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Published on June 12th, 2013 | by Guest Contributor


Why Is Solar Energy A Good Investment?

June 12th, 2013 by  

Here’s one more great guest post from Mosaic. This one’s all about investing in solar, which is what Mosaic is in the business of, so it knows what it’s talking about. 

By Billy Parish, Co-Founder & President of Mosaic

solar rooftop california net metering

Image Credit: Solar panel installation via shutterstock

This article is part of a Mosaic series on investments that create positive social, environmental, and financial returns. Read more about what makes a truly good investment.

Five years after the Great Recession, most Americans have yet to regain their faith in our country’s largest financial institutions. The Dow is up, but the latest Financial Trust Index shows that 58% of Americans expect the stock market to drop 30% or more this year. Meanwhile, a recent Harris Poll noted that only seven percent of the public trusts the leaders of Wall Street.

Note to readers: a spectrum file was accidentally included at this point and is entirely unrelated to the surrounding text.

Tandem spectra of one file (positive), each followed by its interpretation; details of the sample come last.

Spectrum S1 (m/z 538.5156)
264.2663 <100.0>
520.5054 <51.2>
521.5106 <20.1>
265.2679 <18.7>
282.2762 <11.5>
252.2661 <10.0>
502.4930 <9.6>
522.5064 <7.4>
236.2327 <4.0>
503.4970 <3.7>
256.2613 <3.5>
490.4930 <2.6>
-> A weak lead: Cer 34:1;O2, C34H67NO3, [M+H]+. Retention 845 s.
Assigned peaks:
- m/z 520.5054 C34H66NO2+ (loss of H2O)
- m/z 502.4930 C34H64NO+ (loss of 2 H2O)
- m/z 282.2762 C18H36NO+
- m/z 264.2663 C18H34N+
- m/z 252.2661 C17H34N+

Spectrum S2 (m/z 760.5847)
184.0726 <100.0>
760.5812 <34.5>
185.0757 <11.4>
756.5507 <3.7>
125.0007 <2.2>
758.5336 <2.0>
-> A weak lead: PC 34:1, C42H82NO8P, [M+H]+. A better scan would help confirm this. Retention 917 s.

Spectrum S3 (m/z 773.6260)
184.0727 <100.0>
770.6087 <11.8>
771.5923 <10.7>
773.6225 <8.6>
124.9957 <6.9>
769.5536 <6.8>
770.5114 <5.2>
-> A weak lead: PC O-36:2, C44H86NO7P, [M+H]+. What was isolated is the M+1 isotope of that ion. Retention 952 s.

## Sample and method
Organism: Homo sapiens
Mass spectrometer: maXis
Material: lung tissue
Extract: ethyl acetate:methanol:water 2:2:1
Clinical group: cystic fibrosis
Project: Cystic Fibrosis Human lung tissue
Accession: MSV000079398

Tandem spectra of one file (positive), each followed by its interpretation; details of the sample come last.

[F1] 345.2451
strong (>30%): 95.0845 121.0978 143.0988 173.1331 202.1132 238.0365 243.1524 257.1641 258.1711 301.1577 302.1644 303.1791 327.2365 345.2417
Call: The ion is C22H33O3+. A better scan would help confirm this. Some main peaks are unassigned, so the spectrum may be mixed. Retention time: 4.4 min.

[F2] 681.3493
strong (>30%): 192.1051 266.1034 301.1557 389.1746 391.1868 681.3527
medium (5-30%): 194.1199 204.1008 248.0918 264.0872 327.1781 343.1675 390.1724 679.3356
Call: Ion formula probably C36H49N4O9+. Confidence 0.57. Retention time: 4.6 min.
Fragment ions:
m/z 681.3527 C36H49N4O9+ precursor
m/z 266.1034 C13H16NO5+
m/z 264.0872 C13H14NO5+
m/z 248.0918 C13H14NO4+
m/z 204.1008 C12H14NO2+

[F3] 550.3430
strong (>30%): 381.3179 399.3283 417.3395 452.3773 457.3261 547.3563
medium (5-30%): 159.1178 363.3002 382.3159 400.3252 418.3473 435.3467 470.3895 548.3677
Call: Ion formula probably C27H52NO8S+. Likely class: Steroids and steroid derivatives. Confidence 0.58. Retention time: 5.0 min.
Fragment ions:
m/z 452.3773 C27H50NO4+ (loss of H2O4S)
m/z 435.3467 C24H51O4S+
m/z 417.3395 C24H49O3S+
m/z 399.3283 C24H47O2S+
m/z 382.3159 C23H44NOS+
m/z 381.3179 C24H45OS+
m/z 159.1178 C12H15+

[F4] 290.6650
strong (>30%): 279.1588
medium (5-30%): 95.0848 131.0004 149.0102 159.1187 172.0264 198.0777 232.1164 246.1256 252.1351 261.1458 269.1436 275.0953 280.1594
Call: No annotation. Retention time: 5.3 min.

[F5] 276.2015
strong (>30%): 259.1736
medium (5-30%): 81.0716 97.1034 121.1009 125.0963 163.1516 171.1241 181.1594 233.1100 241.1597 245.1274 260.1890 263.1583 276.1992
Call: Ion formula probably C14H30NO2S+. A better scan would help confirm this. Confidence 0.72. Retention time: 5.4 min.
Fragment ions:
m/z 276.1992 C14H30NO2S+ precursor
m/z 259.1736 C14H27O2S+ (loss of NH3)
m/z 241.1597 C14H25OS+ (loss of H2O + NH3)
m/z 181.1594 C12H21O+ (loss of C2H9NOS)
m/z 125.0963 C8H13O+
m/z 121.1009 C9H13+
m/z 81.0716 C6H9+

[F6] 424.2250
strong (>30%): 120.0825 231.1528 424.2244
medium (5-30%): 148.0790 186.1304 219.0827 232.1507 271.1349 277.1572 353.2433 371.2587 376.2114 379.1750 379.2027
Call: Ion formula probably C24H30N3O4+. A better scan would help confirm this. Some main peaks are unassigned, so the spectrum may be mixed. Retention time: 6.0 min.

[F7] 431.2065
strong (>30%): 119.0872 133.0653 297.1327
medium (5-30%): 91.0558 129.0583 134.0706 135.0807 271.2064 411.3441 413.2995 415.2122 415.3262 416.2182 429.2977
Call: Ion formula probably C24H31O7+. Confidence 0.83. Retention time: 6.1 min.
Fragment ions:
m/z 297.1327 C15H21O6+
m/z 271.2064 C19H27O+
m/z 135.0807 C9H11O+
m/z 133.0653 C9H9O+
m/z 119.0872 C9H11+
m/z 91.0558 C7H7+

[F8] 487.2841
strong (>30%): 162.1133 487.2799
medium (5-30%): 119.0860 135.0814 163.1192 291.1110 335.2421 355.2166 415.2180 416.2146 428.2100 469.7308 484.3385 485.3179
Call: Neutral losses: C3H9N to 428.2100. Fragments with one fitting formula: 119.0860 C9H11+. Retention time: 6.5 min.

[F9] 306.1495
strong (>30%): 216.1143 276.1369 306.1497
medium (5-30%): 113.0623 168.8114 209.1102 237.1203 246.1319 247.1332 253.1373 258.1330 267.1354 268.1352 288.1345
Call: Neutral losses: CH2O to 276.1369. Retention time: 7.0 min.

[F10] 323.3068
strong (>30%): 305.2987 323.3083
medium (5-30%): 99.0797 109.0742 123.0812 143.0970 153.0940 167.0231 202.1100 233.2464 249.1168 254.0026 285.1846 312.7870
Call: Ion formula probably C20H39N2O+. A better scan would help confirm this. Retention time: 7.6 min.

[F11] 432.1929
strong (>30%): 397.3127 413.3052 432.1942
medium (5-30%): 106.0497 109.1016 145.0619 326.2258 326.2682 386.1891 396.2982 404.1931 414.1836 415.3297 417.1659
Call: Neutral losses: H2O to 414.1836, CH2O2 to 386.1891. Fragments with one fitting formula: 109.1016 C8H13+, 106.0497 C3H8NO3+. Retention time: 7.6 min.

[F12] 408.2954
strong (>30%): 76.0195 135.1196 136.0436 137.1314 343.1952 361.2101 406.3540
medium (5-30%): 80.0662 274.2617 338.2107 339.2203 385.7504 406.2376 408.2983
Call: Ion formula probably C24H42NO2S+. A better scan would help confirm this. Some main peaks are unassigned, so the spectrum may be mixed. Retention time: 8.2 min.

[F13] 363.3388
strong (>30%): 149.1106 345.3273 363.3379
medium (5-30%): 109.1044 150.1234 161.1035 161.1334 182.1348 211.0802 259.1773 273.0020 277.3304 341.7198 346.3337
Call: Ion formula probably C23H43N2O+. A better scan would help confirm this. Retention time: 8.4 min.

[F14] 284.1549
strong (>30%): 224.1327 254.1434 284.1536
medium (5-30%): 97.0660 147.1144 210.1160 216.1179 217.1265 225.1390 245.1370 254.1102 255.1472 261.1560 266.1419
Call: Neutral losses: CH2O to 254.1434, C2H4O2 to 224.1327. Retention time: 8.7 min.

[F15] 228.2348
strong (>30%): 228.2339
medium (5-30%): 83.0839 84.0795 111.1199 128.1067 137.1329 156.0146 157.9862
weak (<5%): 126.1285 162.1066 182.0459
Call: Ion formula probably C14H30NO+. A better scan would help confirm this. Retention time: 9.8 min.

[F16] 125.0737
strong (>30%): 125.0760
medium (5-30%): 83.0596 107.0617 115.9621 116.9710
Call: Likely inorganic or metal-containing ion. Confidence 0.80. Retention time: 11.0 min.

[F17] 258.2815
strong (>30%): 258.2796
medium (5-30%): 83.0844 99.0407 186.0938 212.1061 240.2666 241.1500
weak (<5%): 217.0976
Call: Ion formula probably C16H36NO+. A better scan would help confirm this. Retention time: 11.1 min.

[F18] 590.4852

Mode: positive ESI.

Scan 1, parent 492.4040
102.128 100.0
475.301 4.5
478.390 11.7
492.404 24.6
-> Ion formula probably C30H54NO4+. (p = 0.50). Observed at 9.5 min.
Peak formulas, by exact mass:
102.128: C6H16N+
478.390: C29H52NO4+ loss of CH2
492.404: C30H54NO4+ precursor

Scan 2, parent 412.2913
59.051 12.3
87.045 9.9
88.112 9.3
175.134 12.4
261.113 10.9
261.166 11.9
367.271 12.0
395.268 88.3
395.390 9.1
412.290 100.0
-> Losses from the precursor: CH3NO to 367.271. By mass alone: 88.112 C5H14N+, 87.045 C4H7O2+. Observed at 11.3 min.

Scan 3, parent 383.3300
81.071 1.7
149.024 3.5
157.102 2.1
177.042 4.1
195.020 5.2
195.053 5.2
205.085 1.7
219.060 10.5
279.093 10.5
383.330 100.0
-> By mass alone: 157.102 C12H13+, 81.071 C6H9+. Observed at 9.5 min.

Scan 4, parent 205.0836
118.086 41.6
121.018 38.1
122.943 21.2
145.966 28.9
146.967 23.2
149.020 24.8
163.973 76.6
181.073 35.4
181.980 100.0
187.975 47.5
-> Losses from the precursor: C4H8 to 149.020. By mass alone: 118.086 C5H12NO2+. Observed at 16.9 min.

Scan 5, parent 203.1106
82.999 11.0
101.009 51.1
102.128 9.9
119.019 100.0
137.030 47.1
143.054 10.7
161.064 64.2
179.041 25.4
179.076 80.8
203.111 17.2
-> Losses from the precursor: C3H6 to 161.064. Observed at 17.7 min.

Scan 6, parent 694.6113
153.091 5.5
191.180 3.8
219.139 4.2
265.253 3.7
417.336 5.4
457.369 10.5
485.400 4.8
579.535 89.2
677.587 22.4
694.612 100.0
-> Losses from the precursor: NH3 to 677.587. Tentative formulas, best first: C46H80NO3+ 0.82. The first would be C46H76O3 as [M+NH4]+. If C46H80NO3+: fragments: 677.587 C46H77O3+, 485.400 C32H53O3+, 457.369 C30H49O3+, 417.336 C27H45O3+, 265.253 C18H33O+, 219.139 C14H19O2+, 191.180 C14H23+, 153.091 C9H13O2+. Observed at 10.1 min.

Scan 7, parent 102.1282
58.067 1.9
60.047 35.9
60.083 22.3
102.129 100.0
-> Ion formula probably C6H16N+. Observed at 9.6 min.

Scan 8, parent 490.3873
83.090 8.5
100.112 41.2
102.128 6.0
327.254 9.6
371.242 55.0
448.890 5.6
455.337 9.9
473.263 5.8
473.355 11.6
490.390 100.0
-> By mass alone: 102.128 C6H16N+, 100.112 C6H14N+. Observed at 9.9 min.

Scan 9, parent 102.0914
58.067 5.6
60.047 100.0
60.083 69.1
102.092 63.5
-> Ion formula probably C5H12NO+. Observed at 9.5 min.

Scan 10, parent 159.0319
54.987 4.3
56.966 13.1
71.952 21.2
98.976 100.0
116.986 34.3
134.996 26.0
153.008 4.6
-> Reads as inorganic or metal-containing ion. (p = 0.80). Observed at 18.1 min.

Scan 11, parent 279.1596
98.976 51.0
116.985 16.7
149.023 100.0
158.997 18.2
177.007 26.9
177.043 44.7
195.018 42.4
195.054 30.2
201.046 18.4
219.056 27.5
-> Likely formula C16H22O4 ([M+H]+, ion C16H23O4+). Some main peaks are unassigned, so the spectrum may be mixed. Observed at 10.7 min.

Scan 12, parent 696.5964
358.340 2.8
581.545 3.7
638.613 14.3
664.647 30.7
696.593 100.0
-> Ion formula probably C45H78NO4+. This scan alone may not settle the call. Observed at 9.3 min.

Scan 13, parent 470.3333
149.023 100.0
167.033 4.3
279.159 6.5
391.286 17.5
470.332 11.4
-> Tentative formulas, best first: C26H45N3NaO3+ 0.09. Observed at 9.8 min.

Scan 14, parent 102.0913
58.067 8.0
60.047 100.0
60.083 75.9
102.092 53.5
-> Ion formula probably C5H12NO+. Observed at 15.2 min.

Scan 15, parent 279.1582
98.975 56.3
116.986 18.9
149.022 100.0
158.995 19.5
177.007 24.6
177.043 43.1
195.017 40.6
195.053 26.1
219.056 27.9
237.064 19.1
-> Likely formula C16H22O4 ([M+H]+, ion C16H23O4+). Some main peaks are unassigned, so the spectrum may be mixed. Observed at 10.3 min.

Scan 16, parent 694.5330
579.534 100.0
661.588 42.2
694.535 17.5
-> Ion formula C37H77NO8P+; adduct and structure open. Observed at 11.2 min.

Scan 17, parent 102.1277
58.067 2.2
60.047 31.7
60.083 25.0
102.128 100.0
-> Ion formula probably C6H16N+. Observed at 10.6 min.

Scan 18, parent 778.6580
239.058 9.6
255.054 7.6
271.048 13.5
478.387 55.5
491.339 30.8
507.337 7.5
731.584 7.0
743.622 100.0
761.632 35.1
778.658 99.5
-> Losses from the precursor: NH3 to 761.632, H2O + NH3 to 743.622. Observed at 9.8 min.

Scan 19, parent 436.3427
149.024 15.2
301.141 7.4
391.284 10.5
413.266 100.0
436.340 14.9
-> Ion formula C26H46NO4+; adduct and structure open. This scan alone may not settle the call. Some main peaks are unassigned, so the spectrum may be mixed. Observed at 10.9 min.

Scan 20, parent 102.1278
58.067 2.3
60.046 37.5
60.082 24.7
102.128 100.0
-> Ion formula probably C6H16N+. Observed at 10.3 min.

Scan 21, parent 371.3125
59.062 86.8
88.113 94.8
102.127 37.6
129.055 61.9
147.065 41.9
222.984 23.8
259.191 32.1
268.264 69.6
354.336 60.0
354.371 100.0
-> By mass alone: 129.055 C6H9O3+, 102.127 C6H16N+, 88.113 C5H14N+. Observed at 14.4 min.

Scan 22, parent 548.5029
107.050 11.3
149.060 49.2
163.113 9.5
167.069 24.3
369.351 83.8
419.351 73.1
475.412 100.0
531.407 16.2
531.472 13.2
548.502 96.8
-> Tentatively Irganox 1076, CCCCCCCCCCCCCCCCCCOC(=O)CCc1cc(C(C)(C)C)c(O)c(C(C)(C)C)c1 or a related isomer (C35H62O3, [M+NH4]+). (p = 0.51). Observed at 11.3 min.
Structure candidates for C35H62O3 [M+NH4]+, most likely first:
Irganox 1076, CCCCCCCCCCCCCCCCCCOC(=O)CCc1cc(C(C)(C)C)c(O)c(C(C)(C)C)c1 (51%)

Strangely, the same poll which found that most Americans think stock prices will decline also found that 92% of Americans plan to hold or increase their investments in the stock market.

What’s going on here?

Why do we put our money in institutions that we don’t trust and investments that we think are going to decline in value?

The problem comes down to a lack of quality investment options. It’s hard to access a mix of investments that will provide reliable returns over the long run. Add in criteria about not investing in harmful or risky industries and the task of finding a good investment can start to look impossible.

Fortunately, solar energy is a good investment for Americans, particularly when paired with new kinds of investment marketplaces like Mosaic. Here is how we think about our investment product:

Financial Returns